Last week, the House Committee on Transportation and Infrastructure subpoenaed the General Services Administration, seeking documents about its hotel business arrangement with the Trump Organization.
"The American people have a right to know whether the president of the United States, who is serving as both the landlord and tenant of the Old Post Office Building, is violating the emoluments clauses of the U.S. Constitution to enrich himself," Committee Chairman Pete DeFazio, a Democrat from Oregon, said in a statement.
Mehrbani, of the Brennan Center for Justice, added, "Whatever Congress decides from those documents, it’s clear that the American people can't count on the GSA, particularly under the Trump administration, to ensure that federal ethics rules and the intentions behind those rules are followed when determining how the lease should be governed."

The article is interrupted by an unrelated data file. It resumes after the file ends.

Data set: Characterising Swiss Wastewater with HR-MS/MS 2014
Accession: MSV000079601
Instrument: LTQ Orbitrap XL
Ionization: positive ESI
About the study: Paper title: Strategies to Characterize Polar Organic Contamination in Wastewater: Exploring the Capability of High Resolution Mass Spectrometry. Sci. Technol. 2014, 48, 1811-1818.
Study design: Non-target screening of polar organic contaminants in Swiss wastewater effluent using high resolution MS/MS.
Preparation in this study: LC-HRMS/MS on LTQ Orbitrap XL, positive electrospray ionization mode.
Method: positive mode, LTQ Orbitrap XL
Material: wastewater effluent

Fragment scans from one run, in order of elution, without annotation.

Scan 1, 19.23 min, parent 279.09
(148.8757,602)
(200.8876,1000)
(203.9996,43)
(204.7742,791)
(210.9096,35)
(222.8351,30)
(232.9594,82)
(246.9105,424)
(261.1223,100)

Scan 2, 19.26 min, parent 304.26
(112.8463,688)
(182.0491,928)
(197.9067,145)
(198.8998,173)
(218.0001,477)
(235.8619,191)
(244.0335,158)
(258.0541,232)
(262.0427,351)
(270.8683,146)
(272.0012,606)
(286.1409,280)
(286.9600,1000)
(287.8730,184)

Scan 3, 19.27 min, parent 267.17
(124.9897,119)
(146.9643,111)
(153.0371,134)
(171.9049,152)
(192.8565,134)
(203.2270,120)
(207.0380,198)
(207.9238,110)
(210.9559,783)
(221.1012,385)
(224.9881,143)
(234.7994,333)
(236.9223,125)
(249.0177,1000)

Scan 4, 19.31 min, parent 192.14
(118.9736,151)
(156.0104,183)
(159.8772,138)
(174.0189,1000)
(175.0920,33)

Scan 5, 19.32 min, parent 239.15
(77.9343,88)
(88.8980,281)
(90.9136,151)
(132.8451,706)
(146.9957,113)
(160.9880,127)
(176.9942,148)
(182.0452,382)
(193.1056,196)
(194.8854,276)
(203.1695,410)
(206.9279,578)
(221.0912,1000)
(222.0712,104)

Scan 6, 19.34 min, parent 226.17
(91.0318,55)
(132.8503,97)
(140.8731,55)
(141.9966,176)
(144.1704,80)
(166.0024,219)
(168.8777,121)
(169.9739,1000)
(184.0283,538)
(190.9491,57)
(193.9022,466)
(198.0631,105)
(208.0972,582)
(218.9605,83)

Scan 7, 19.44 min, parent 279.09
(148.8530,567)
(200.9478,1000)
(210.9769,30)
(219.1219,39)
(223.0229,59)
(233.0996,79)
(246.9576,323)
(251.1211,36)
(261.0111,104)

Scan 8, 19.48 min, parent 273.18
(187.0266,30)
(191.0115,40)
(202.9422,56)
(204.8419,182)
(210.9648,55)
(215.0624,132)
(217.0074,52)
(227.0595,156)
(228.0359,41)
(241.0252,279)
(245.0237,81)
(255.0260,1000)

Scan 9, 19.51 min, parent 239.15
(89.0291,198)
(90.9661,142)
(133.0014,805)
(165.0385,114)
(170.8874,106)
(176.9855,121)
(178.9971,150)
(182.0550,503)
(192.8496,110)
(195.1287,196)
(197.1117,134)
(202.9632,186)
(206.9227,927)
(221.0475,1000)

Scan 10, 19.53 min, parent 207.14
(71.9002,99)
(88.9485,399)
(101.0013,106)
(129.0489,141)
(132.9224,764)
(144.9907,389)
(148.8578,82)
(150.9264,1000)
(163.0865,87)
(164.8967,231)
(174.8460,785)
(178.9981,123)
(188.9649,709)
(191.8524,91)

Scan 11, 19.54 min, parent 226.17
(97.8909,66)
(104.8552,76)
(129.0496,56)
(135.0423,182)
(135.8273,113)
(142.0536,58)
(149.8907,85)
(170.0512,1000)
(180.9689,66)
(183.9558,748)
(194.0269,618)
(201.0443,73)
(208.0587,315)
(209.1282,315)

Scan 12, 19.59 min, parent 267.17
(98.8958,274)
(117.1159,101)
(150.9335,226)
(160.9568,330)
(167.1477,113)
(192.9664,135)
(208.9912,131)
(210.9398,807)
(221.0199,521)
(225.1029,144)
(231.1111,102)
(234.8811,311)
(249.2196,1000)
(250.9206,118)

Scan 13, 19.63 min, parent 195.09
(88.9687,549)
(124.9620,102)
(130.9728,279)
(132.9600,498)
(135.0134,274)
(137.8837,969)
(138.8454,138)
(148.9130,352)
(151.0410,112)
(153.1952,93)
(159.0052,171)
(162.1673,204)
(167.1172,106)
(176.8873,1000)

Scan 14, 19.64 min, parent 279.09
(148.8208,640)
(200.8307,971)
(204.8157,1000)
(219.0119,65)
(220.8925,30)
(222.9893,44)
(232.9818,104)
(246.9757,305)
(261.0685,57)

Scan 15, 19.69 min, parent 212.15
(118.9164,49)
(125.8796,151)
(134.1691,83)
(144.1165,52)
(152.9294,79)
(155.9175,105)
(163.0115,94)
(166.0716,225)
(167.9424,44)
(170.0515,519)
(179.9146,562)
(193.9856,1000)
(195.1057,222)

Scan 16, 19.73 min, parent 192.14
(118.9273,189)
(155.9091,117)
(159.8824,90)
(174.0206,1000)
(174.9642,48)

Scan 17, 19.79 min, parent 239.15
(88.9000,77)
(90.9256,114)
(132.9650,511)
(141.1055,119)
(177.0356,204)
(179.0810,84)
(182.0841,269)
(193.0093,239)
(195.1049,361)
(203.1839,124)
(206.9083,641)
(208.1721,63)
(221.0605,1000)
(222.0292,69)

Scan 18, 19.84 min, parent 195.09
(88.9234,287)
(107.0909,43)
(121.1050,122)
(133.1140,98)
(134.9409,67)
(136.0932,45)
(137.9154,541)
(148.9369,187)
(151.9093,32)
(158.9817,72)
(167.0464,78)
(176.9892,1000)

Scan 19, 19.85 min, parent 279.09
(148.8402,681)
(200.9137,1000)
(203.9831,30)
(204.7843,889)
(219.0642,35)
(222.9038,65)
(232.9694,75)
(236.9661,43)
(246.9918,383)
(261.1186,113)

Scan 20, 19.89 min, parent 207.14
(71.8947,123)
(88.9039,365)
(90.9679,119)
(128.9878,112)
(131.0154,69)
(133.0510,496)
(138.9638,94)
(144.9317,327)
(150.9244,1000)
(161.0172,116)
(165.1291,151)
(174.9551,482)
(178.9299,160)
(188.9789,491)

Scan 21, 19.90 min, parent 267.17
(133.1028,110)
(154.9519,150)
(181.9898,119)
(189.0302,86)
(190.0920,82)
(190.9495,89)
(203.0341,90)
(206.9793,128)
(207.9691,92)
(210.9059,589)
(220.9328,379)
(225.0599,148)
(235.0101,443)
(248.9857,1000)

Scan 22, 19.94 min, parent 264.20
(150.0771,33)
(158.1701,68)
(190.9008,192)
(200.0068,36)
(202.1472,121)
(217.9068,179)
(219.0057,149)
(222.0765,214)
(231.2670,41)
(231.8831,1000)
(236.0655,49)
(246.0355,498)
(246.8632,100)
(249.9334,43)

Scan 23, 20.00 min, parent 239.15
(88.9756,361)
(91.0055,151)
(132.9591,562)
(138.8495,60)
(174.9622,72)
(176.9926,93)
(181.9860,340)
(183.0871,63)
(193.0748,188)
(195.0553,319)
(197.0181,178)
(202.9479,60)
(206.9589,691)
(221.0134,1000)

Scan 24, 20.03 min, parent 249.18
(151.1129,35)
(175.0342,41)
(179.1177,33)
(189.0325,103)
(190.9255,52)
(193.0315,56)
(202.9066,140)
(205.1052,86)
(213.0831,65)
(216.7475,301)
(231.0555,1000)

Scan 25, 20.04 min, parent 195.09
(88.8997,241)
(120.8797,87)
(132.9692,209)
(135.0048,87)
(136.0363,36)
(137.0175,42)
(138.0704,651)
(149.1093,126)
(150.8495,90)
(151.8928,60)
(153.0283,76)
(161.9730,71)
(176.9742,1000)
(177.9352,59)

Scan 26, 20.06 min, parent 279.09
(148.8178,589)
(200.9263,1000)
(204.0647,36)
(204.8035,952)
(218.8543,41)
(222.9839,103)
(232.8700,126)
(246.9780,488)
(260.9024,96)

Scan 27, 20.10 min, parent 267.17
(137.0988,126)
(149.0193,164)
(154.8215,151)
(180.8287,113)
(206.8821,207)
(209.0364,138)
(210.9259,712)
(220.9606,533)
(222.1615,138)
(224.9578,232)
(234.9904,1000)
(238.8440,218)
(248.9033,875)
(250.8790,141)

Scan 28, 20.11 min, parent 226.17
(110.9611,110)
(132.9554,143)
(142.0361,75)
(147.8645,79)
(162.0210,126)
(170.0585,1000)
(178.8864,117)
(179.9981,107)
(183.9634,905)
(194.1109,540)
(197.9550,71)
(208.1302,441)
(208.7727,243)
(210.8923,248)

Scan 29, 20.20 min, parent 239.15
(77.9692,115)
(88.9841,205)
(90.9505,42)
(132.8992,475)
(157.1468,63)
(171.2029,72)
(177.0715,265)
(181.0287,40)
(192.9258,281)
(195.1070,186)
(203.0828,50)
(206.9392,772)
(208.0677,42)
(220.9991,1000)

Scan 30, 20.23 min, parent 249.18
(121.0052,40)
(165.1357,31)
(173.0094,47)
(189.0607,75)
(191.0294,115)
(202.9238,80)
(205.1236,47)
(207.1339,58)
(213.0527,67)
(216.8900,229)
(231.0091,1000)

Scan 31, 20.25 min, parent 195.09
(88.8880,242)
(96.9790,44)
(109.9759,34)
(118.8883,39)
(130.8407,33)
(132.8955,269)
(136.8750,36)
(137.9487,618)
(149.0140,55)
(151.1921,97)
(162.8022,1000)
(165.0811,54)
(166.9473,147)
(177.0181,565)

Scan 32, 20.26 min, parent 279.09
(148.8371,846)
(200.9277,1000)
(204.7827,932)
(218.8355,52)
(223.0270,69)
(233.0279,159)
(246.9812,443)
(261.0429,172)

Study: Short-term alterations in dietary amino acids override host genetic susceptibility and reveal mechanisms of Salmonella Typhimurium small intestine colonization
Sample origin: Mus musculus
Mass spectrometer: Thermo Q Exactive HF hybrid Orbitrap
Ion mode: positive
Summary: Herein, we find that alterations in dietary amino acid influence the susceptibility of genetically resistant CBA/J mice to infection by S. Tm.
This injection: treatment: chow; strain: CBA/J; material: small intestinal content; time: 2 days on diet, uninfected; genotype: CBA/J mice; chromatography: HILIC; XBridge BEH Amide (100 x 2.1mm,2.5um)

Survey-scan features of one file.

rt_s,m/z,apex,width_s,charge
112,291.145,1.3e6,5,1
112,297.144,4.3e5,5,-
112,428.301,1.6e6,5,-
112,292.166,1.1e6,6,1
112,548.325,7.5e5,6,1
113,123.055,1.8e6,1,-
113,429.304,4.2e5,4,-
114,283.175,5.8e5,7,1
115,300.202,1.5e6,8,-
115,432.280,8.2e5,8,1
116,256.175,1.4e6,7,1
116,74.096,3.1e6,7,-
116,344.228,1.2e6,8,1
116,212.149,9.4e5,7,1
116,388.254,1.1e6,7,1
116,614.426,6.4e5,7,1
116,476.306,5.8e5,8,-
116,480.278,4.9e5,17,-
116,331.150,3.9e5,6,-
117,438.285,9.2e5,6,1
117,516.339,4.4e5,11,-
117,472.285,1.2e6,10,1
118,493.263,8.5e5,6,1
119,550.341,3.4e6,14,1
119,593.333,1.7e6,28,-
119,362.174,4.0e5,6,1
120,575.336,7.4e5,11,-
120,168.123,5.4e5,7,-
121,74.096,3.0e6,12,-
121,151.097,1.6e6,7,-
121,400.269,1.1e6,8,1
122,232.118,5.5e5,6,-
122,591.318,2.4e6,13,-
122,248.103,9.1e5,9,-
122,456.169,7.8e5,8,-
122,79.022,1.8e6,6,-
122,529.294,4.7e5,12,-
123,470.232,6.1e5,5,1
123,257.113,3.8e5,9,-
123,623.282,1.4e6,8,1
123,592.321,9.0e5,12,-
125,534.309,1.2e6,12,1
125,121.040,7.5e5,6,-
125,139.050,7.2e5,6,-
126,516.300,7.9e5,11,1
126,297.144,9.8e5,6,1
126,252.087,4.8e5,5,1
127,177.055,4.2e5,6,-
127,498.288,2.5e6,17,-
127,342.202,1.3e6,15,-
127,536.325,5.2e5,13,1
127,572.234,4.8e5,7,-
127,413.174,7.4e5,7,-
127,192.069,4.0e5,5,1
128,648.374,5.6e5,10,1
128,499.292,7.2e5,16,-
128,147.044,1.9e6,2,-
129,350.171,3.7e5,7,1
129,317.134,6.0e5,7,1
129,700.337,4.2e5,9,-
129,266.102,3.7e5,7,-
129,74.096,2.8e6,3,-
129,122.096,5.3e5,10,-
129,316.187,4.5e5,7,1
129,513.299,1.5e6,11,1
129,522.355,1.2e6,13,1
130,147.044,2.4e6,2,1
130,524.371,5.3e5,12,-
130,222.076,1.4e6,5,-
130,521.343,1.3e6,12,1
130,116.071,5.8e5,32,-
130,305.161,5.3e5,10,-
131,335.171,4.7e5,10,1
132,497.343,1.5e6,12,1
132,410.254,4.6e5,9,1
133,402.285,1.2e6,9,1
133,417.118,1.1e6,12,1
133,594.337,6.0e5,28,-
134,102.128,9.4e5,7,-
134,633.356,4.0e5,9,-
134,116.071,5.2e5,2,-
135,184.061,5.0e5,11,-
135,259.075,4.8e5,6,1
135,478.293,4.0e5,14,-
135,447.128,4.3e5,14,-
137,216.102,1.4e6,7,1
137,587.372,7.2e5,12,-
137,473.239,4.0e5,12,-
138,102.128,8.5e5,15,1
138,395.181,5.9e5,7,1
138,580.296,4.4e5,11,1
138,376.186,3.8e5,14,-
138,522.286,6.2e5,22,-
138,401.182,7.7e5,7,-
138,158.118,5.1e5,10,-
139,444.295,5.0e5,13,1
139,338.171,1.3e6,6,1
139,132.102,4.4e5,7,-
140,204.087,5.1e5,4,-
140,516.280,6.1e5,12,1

While Democrats have complained about the financial arrangement that allows foreigners and companies with business before the U.S. government to curry favor with Trump by staying at his properties, none of their legal challenges have resulted in action against the president.
That could change with the House of Representatives scheduled to vote Thursday on a resolution to formalize procedures governing the next phase of the impeachment inquiry into the president's alleged wrongdoing.
Whether opposition Democrats succeed in making the emoluments clause a part of the impeachment inquiry, some analysts say Trump's continuing association with his company could damage his reputation with the public in a way it did not in 2016.
O'Brien of the University of Texas said the president's continuing intermingling of business and politics and the controversy over his request to Ukraine's leader to investigate a political rival are "frustrating people."
“It's making them feel like he's trying to behave like an imperial president or behave like a king or an absolute monarch who is not accountable to the people who elected him,” she said. “I think that's working against him right now."
O’Brien also warned, however, that the impeachment process could end up working in the president's political favor, by becoming a “badge of honor.”
“He is going to probably try to cast himself in the anti-hero role, as an anti-hero president,” she said.